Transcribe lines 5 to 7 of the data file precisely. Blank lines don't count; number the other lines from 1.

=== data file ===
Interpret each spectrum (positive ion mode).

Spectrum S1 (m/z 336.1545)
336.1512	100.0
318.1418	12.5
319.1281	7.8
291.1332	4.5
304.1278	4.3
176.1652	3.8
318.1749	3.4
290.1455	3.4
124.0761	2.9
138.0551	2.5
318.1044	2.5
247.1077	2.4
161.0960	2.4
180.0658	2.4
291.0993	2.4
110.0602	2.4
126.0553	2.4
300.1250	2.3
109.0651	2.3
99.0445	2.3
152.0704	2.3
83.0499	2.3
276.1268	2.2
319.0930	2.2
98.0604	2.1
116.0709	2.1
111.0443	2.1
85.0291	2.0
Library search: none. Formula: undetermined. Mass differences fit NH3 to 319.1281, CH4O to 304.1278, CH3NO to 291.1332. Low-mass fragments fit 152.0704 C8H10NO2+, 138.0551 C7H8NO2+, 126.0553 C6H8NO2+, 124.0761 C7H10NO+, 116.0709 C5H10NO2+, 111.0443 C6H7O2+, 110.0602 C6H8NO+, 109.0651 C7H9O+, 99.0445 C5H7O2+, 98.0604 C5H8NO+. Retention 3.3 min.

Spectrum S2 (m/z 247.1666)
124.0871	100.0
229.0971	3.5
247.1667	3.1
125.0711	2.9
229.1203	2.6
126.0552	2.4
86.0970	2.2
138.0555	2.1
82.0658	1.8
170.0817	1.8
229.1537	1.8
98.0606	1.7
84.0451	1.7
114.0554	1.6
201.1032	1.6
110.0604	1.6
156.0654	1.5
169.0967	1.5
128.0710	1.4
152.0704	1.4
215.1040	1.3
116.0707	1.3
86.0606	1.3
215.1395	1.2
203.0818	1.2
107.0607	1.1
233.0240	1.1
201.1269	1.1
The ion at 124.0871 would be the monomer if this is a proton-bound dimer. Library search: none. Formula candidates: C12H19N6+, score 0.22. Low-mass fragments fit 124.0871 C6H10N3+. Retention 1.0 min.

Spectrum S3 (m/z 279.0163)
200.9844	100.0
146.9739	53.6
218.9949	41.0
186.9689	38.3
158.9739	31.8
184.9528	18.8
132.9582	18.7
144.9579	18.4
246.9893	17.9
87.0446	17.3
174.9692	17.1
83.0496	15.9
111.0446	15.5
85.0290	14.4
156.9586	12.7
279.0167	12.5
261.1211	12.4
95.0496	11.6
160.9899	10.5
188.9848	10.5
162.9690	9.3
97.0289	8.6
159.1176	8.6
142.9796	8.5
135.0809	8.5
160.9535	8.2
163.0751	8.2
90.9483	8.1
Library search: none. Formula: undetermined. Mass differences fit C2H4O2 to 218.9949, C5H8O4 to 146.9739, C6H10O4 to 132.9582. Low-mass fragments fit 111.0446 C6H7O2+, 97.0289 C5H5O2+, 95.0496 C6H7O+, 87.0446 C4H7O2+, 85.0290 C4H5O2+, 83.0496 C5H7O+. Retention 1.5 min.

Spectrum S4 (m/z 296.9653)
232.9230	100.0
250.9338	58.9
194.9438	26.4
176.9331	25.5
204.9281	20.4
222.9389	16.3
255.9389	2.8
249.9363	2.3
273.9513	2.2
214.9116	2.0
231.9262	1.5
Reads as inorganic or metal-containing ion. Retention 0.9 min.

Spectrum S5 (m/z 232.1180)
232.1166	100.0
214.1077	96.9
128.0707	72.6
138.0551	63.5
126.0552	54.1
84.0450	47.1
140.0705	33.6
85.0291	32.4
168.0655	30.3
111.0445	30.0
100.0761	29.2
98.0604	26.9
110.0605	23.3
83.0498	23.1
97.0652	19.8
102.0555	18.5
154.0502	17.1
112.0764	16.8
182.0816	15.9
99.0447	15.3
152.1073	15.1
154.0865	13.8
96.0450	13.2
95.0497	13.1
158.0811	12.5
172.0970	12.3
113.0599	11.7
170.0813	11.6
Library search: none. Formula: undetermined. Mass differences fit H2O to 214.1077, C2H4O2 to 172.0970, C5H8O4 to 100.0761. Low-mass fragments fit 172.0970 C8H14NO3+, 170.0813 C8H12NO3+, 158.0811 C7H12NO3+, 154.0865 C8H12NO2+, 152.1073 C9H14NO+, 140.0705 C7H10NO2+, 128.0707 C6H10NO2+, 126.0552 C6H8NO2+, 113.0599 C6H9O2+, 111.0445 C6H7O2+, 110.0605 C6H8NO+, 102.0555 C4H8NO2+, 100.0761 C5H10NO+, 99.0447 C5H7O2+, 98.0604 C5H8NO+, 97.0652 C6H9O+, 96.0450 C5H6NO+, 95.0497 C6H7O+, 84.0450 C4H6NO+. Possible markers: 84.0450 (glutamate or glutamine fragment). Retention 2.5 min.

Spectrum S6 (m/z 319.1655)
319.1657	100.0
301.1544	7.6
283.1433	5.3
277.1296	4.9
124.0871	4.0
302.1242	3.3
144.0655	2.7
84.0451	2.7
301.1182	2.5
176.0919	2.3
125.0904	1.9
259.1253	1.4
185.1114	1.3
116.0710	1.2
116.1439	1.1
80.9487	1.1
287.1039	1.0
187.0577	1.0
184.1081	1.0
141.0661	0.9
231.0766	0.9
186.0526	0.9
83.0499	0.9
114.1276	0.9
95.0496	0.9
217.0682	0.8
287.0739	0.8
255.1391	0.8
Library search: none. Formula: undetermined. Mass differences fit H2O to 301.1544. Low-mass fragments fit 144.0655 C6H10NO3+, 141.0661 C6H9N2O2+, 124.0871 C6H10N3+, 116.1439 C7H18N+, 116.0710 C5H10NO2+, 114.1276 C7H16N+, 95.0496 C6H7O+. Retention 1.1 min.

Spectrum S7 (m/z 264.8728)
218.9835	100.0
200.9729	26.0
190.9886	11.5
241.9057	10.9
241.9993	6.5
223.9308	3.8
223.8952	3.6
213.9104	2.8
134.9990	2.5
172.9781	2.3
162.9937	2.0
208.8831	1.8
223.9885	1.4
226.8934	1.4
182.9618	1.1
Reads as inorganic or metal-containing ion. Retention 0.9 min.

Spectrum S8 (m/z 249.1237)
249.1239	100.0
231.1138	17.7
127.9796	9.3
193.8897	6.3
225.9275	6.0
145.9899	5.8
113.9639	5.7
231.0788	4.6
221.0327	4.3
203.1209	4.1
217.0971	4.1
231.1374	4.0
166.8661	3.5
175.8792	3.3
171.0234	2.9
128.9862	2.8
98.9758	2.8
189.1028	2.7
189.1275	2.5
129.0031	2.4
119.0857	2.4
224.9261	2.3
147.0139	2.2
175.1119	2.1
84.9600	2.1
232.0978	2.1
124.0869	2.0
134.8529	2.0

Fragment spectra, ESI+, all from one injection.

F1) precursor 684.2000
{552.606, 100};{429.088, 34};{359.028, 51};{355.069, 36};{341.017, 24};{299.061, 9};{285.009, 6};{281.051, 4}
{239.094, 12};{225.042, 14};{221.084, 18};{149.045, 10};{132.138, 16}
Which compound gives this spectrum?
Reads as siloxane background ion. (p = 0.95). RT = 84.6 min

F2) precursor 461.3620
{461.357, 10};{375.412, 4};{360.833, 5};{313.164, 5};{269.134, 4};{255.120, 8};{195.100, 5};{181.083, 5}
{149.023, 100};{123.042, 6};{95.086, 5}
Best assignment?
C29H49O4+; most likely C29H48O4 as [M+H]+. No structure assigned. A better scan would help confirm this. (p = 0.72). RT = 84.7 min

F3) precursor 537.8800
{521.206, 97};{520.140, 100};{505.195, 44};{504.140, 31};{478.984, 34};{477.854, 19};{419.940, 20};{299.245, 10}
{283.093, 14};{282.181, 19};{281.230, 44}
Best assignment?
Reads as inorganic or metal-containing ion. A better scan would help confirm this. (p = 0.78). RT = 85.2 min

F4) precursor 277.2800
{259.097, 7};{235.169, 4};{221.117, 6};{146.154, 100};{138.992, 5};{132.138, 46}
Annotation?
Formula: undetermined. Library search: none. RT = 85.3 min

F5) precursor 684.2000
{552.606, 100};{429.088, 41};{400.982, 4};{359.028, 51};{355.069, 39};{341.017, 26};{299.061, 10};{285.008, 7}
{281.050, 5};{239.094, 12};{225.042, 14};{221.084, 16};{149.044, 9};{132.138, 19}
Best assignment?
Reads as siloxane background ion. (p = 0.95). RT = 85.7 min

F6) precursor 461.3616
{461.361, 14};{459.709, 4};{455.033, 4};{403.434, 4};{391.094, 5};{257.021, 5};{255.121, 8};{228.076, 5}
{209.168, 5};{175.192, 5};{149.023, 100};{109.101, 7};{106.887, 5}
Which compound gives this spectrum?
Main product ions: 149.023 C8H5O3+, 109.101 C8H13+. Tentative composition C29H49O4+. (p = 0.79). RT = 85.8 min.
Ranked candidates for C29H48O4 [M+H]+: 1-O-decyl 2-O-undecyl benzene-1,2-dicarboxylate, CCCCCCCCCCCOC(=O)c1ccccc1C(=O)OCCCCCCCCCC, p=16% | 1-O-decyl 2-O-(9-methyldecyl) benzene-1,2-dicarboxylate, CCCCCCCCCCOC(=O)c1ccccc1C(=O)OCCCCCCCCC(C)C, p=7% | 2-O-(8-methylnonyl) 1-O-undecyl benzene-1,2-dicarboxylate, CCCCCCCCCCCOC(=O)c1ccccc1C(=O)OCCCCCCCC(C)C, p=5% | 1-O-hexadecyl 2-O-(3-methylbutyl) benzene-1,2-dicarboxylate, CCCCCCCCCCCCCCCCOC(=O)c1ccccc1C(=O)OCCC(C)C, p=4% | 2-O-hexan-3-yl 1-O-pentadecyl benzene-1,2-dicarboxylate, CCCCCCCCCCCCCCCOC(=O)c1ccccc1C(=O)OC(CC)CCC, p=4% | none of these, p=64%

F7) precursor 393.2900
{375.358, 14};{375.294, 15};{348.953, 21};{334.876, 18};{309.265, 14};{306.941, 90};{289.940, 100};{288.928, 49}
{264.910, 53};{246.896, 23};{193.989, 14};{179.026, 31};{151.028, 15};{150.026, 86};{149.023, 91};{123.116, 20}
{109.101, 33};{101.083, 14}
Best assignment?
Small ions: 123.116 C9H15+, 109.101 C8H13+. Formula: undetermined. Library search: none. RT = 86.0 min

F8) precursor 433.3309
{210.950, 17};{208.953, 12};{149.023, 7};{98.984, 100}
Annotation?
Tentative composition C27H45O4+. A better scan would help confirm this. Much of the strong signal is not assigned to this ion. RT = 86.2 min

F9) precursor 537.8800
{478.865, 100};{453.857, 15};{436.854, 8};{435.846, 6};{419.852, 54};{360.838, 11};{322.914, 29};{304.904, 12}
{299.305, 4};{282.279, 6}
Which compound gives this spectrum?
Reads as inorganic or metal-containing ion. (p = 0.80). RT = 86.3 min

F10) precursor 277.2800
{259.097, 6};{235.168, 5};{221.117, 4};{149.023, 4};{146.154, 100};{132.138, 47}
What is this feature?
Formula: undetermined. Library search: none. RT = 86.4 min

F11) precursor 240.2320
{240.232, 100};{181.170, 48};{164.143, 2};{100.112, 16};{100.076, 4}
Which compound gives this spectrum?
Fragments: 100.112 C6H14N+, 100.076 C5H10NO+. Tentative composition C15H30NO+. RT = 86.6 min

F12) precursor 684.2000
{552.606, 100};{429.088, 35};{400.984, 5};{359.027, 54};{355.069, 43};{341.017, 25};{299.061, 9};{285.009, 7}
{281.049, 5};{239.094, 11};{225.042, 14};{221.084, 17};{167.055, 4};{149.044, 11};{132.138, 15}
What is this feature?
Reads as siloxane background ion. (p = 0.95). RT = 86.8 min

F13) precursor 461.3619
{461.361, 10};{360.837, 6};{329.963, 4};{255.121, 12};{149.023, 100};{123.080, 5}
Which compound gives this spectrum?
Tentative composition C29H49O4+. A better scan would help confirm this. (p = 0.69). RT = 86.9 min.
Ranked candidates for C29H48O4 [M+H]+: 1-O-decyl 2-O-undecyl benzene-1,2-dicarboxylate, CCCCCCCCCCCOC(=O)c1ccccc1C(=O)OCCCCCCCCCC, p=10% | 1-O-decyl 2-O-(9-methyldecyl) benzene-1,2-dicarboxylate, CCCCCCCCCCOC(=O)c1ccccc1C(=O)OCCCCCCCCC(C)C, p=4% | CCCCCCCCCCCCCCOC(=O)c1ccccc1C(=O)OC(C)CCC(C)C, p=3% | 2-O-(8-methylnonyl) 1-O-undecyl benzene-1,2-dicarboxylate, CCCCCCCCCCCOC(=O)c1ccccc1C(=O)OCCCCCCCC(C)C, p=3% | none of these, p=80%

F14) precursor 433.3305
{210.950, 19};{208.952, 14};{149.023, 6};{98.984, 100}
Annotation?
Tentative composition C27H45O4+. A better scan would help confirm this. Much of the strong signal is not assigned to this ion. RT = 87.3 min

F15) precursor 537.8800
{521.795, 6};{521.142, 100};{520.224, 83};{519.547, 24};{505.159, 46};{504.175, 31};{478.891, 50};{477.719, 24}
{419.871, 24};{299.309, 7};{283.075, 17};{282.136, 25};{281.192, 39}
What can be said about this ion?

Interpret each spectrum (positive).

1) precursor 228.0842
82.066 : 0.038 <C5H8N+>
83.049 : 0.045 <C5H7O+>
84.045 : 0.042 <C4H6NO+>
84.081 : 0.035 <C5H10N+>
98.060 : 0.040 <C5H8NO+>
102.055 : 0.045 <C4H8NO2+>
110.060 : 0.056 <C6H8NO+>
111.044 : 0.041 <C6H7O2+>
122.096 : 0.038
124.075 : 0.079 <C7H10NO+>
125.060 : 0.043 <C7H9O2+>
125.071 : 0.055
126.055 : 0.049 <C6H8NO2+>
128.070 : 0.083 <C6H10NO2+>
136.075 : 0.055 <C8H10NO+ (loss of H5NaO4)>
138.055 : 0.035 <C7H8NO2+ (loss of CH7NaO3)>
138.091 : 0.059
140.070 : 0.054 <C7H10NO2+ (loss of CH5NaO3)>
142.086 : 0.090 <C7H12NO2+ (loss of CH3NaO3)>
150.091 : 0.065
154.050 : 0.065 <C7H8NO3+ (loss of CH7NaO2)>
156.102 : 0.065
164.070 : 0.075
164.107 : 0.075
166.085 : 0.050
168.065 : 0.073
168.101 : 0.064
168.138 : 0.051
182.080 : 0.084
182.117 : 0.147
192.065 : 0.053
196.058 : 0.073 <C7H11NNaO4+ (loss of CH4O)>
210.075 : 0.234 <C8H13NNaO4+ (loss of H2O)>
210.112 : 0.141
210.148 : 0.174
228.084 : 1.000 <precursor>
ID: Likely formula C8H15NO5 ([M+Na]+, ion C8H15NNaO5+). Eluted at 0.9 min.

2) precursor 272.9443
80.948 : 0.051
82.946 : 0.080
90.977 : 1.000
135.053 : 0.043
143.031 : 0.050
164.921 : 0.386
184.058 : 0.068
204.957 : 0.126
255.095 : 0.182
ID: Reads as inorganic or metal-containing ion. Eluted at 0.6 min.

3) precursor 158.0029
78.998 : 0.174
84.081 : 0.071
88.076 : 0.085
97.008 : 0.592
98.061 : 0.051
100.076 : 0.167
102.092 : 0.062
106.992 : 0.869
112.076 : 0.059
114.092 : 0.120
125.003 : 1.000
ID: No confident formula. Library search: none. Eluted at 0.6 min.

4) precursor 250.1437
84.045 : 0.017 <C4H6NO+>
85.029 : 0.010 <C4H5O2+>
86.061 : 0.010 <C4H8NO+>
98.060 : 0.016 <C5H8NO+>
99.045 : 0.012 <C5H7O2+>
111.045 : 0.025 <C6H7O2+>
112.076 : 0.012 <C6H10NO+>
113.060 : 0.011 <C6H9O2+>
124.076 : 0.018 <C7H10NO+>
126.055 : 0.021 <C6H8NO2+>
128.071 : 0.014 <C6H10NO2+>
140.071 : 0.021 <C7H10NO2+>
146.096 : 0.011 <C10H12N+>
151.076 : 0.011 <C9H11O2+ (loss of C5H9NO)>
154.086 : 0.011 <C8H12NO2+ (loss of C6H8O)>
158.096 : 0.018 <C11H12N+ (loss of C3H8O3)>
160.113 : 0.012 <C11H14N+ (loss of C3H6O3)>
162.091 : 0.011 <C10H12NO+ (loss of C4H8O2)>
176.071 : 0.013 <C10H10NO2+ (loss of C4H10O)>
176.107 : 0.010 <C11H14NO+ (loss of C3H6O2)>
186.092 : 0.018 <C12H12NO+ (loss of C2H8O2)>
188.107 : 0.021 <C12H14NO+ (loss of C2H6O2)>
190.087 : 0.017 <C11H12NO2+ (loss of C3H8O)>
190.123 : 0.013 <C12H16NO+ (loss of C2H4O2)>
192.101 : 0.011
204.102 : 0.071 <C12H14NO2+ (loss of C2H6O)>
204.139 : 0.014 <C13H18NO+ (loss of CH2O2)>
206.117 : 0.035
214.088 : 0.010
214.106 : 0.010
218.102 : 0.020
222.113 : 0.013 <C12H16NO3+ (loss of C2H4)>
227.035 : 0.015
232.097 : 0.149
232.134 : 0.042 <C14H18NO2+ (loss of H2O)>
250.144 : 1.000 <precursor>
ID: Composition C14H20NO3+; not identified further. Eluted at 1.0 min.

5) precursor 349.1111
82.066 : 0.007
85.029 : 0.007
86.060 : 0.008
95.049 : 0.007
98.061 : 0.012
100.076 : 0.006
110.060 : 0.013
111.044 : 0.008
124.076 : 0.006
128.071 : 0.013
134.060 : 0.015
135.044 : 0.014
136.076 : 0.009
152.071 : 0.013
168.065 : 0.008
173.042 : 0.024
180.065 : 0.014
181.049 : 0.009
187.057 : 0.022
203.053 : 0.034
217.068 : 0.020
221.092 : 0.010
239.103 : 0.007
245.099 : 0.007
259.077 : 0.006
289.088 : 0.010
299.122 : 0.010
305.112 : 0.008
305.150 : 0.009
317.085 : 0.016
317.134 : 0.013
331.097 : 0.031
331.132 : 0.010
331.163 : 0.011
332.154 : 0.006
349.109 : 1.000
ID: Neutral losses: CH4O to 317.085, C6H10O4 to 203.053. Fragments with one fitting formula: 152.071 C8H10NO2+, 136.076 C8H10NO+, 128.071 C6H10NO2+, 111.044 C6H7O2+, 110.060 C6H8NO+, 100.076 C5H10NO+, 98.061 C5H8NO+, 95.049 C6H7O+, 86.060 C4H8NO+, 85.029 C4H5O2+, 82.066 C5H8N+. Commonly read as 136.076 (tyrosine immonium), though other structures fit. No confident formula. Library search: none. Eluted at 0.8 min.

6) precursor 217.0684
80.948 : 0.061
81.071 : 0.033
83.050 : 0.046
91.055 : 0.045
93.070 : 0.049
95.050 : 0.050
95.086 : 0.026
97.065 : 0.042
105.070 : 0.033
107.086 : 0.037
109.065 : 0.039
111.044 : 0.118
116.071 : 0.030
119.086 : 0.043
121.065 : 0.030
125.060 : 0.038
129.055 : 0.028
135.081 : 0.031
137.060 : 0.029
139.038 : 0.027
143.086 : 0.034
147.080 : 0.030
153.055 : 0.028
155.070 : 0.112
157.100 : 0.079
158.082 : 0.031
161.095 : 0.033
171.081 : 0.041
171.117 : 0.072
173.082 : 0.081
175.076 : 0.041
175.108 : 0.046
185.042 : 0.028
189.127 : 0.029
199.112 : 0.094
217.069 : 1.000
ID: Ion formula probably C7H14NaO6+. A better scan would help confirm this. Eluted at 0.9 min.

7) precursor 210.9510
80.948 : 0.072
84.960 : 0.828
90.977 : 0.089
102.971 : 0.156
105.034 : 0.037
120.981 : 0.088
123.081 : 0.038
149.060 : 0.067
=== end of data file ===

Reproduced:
319.1281	7.8
291.1332	4.5
304.1278	4.3